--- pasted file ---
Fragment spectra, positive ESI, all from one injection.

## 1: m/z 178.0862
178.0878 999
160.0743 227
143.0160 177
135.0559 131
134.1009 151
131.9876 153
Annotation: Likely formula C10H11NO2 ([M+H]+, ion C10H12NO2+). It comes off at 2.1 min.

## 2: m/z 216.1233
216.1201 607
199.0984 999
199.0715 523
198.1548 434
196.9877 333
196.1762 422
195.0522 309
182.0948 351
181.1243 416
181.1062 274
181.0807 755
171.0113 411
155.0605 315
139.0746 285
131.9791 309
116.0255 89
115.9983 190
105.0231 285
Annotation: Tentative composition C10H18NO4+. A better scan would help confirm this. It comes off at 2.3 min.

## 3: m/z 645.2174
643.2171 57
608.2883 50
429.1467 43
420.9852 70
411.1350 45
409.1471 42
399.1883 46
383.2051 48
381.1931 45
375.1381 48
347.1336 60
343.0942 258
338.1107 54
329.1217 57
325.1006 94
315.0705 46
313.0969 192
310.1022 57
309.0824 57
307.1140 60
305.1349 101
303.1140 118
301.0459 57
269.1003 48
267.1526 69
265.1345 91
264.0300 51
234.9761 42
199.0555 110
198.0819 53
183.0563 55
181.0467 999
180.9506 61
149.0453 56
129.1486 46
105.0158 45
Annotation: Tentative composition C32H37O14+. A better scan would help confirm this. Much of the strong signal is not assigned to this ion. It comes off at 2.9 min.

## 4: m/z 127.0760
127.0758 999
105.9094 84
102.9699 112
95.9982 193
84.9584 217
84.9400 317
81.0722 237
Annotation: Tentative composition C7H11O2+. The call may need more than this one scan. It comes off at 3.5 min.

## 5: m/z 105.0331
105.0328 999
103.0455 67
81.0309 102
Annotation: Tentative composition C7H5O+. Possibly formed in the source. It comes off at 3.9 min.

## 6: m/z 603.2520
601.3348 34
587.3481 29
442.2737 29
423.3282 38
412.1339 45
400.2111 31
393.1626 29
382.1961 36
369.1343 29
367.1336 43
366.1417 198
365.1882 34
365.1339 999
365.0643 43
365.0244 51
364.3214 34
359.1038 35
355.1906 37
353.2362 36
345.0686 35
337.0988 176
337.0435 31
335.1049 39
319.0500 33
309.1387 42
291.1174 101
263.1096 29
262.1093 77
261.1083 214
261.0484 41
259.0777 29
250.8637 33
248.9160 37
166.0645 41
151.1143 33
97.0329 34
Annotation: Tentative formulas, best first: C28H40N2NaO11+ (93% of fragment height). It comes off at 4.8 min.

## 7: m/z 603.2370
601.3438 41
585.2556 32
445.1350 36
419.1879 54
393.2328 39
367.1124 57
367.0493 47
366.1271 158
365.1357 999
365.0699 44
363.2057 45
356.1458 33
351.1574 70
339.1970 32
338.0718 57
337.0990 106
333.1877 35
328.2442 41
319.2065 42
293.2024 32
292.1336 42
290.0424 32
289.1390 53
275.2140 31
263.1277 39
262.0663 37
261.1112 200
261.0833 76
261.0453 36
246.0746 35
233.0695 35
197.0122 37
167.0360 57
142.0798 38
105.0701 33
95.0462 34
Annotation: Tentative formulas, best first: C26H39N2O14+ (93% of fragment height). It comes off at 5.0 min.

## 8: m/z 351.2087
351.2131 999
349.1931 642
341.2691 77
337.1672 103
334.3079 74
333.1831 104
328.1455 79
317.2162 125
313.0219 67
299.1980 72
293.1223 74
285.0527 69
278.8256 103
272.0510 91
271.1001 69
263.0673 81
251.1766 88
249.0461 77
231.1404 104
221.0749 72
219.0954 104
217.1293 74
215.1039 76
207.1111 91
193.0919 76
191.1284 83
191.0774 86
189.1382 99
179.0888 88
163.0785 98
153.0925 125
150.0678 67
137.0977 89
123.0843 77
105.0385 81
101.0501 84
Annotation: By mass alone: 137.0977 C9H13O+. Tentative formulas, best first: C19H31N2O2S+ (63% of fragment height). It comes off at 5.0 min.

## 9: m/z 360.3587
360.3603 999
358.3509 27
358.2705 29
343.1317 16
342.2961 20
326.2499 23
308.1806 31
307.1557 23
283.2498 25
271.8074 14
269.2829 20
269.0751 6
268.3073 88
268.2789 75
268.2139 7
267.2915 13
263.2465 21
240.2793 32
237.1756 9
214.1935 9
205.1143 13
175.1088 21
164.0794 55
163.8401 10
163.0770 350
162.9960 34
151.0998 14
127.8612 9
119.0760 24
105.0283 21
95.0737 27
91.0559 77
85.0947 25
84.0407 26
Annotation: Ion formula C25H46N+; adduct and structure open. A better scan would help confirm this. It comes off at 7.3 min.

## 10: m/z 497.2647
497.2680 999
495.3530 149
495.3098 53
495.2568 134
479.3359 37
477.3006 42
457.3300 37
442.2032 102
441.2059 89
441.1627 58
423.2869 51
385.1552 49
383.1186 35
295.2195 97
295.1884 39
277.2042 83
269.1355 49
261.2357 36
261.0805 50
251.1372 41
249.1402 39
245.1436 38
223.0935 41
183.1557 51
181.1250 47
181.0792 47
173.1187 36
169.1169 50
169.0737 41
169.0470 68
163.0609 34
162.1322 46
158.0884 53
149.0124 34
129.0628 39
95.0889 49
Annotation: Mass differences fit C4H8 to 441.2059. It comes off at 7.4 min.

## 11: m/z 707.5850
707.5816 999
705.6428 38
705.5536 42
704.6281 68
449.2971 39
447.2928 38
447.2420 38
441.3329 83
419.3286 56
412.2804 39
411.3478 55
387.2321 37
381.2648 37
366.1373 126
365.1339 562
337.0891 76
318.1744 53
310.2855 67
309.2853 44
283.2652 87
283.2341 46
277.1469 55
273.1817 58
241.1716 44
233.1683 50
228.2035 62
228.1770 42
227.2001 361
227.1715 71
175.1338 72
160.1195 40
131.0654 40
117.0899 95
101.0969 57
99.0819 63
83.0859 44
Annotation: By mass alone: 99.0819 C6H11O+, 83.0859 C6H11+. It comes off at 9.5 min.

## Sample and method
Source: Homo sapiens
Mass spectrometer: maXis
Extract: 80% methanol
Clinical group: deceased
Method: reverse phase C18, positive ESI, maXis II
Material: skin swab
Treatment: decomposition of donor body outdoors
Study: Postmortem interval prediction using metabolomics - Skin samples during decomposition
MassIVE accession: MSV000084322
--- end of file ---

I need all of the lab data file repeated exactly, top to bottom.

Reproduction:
Fragment spectra, positive ESI, all from one injection.

## 1: m/z 178.0862
178.0878 999
160.0743 227
143.0160 177
135.0559 131
134.1009 151
131.9876 153
Annotation: Likely formula C10H11NO2 ([M+H]+, ion C10H12NO2+). It comes off at 2.1 min.

## 2: m/z 216.1233
216.1201 607
199.0984 999
199.0715 523
198.1548 434
196.9877 333
196.1762 422
195.0522 309
182.0948 351
181.1243 416
181.1062 274
181.0807 755
171.0113 411
155.0605 315
139.0746 285
131.9791 309
116.0255 89
115.9983 190
105.0231 285
Annotation: Tentative composition C10H18NO4+. A better scan would help confirm this. It comes off at 2.3 min.

## 3: m/z 645.2174
643.2171 57
608.2883 50
429.1467 43
420.9852 70
411.1350 45
409.1471 42
399.1883 46
383.2051 48
381.1931 45
375.1381 48
347.1336 60
343.0942 258
338.1107 54
329.1217 57
325.1006 94
315.0705 46
313.0969 192
310.1022 57
309.0824 57
307.1140 60
305.1349 101
303.1140 118
301.0459 57
269.1003 48
267.1526 69
265.1345 91
264.0300 51
234.9761 42
199.0555 110
198.0819 53
183.0563 55
181.0467 999
180.9506 61
149.0453 56
129.1486 46
105.0158 45
Annotation: Tentative composition C32H37O14+. A better scan would help confirm this. Much of the strong signal is not assigned to this ion. It comes off at 2.9 min.

## 4: m/z 127.0760
127.0758 999
105.9094 84
102.9699 112
95.9982 193
84.9584 217
84.9400 317
81.0722 237
Annotation: Tentative composition C7H11O2+. The call may need more than this one scan. It comes off at 3.5 min.

## 5: m/z 105.0331
105.0328 999
103.0455 67
81.0309 102
Annotation: Tentative composition C7H5O+. Possibly formed in the source. It comes off at 3.9 min.

## 6: m/z 603.2520
601.3348 34
587.3481 29
442.2737 29
423.3282 38
412.1339 45
400.2111 31
393.1626 29
382.1961 36
369.1343 29
367.1336 43
366.1417 198
365.1882 34
365.1339 999
365.0643 43
365.0244 51
364.3214 34
359.1038 35
355.1906 37
353.2362 36
345.0686 35
337.0988 176
337.0435 31
335.1049 39
319.0500 33
309.1387 42
291.1174 101
263.1096 29
262.1093 77
261.1083 214
261.0484 41
259.0777 29
250.8637 33
248.9160 37
166.0645 41
151.1143 33
97.0329 34
Annotation: Tentative formulas, best first: C28H40N2NaO11+ (93% of fragment height). It comes off at 4.8 min.

## 7: m/z 603.2370
601.3438 41
585.2556 32
445.1350 36
419.1879 54
393.2328 39
367.1124 57
367.0493 47
366.1271 158
365.1357 999
365.0699 44
363.2057 45
356.1458 33
351.1574 70
339.1970 32
338.0718 57
337.0990 106
333.1877 35
328.2442 41
319.2065 42
293.2024 32
292.1336 42
290.0424 32
289.1390 53
275.2140 31
263.1277 39
262.0663 37
261.1112 200
261.0833 76
261.0453 36
246.0746 35
233.0695 35
197.0122 37
167.0360 57
142.0798 38
105.0701 33
95.0462 34
Annotation: Tentative formulas, best first: C26H39N2O14+ (93% of fragment height). It comes off at 5.0 min.

## 8: m/z 351.2087
351.2131 999
349.1931 642
341.2691 77
337.1672 103
334.3079 74
333.1831 104
328.1455 79
317.2162 125
313.0219 67
299.1980 72
293.1223 74
285.0527 69
278.8256 103
272.0510 91
271.1001 69
263.0673 81
251.1766 88
249.0461 77
231.1404 104
221.0749 72
219.0954 104
217.1293 74
215.1039 76
207.1111 91
193.0919 76
191.1284 83
191.0774 86
189.1382 99
179.0888 88
163.0785 98
153.0925 125
150.0678 67
137.0977 89
123.0843 77
105.0385 81
101.0501 84
Annotation: By mass alone: 137.0977 C9H13O+. Tentative formulas, best first: C19H31N2O2S+ (63% of fragment height). It comes off at 5.0 min.

## 9: m/z 360.3587
360.3603 999
358.3509 27
358.2705 29
343.1317 16
342.2961 20
326.2499 23
308.1806 31
307.1557 23
283.2498 25
271.8074 14
269.2829 20
269.0751 6
268.3073 88
268.2789 75
268.2139 7
267.2915 13
263.2465 21
240.2793 32
237.1756 9
214.1935 9
205.1143 13
175.1088 21
164.0794 55
163.8401 10
163.0770 350
162.9960 34
151.0998 14
127.8612 9
119.0760 24
105.0283 21
95.0737 27
91.0559 77
85.0947 25
84.0407 26
Annotation: Ion formula C25H46N+; adduct and structure open. A better scan would help confirm this. It comes off at 7.3 min.

## 10: m/z 497.2647
497.2680 999
495.3530 149
495.3098 53
495.2568 134
479.3359 37
477.3006 42
457.3300 37
442.2032 102
441.2059 89
441.1627 58
423.2869 51
385.1552 49
383.1186 35
295.2195 97
295.1884 39
277.2042 83
269.1355 49
261.2357 36
261.0805 50
251.1372 41
249.1402 39
245.1436 38
223.0935 41
183.1557 51
181.1250 47
181.0792 47
173.1187 36
169.1169 50
169.0737 41
169.0470 68
163.0609 34
162.1322 46
158.0884 53
149.0124 34
129.0628 39
95.0889 49
Annotation: Mass differences fit C4H8 to 441.2059. It comes off at 7.4 min.

## 11: m/z 707.5850
707.5816 999
705.6428 38
705.5536 42
704.6281 68
449.2971 39
447.2928 38
447.2420 38
441.3329 83
419.3286 56
412.2804 39
411.3478 55
387.2321 37
381.2648 37
366.1373 126
365.1339 562
337.0891 76
318.1744 53
310.2855 67
309.2853 44
283.2652 87
283.2341 46
277.1469 55
273.1817 58
241.1716 44
233.1683 50
228.2035 62
228.1770 42
227.2001 361
227.1715 71
175.1338 72
160.1195 40
131.0654 40
117.0899 95
101.0969 57
99.0819 63
83.0859 44
Annotation: By mass alone: 99.0819 C6H11O+, 83.0859 C6H11+. It comes off at 9.5 min.

## Sample and method
Source: Homo sapiens
Mass spectrometer: maXis
Extract: 80% methanol
Clinical group: deceased
Method: reverse phase C18, positive ESI, maXis II
Material: skin swab
Treatment: decomposition of donor body outdoors
Study: Postmortem interval prediction using metabolomics - Skin samples during decomposition
MassIVE accession: MSV000084322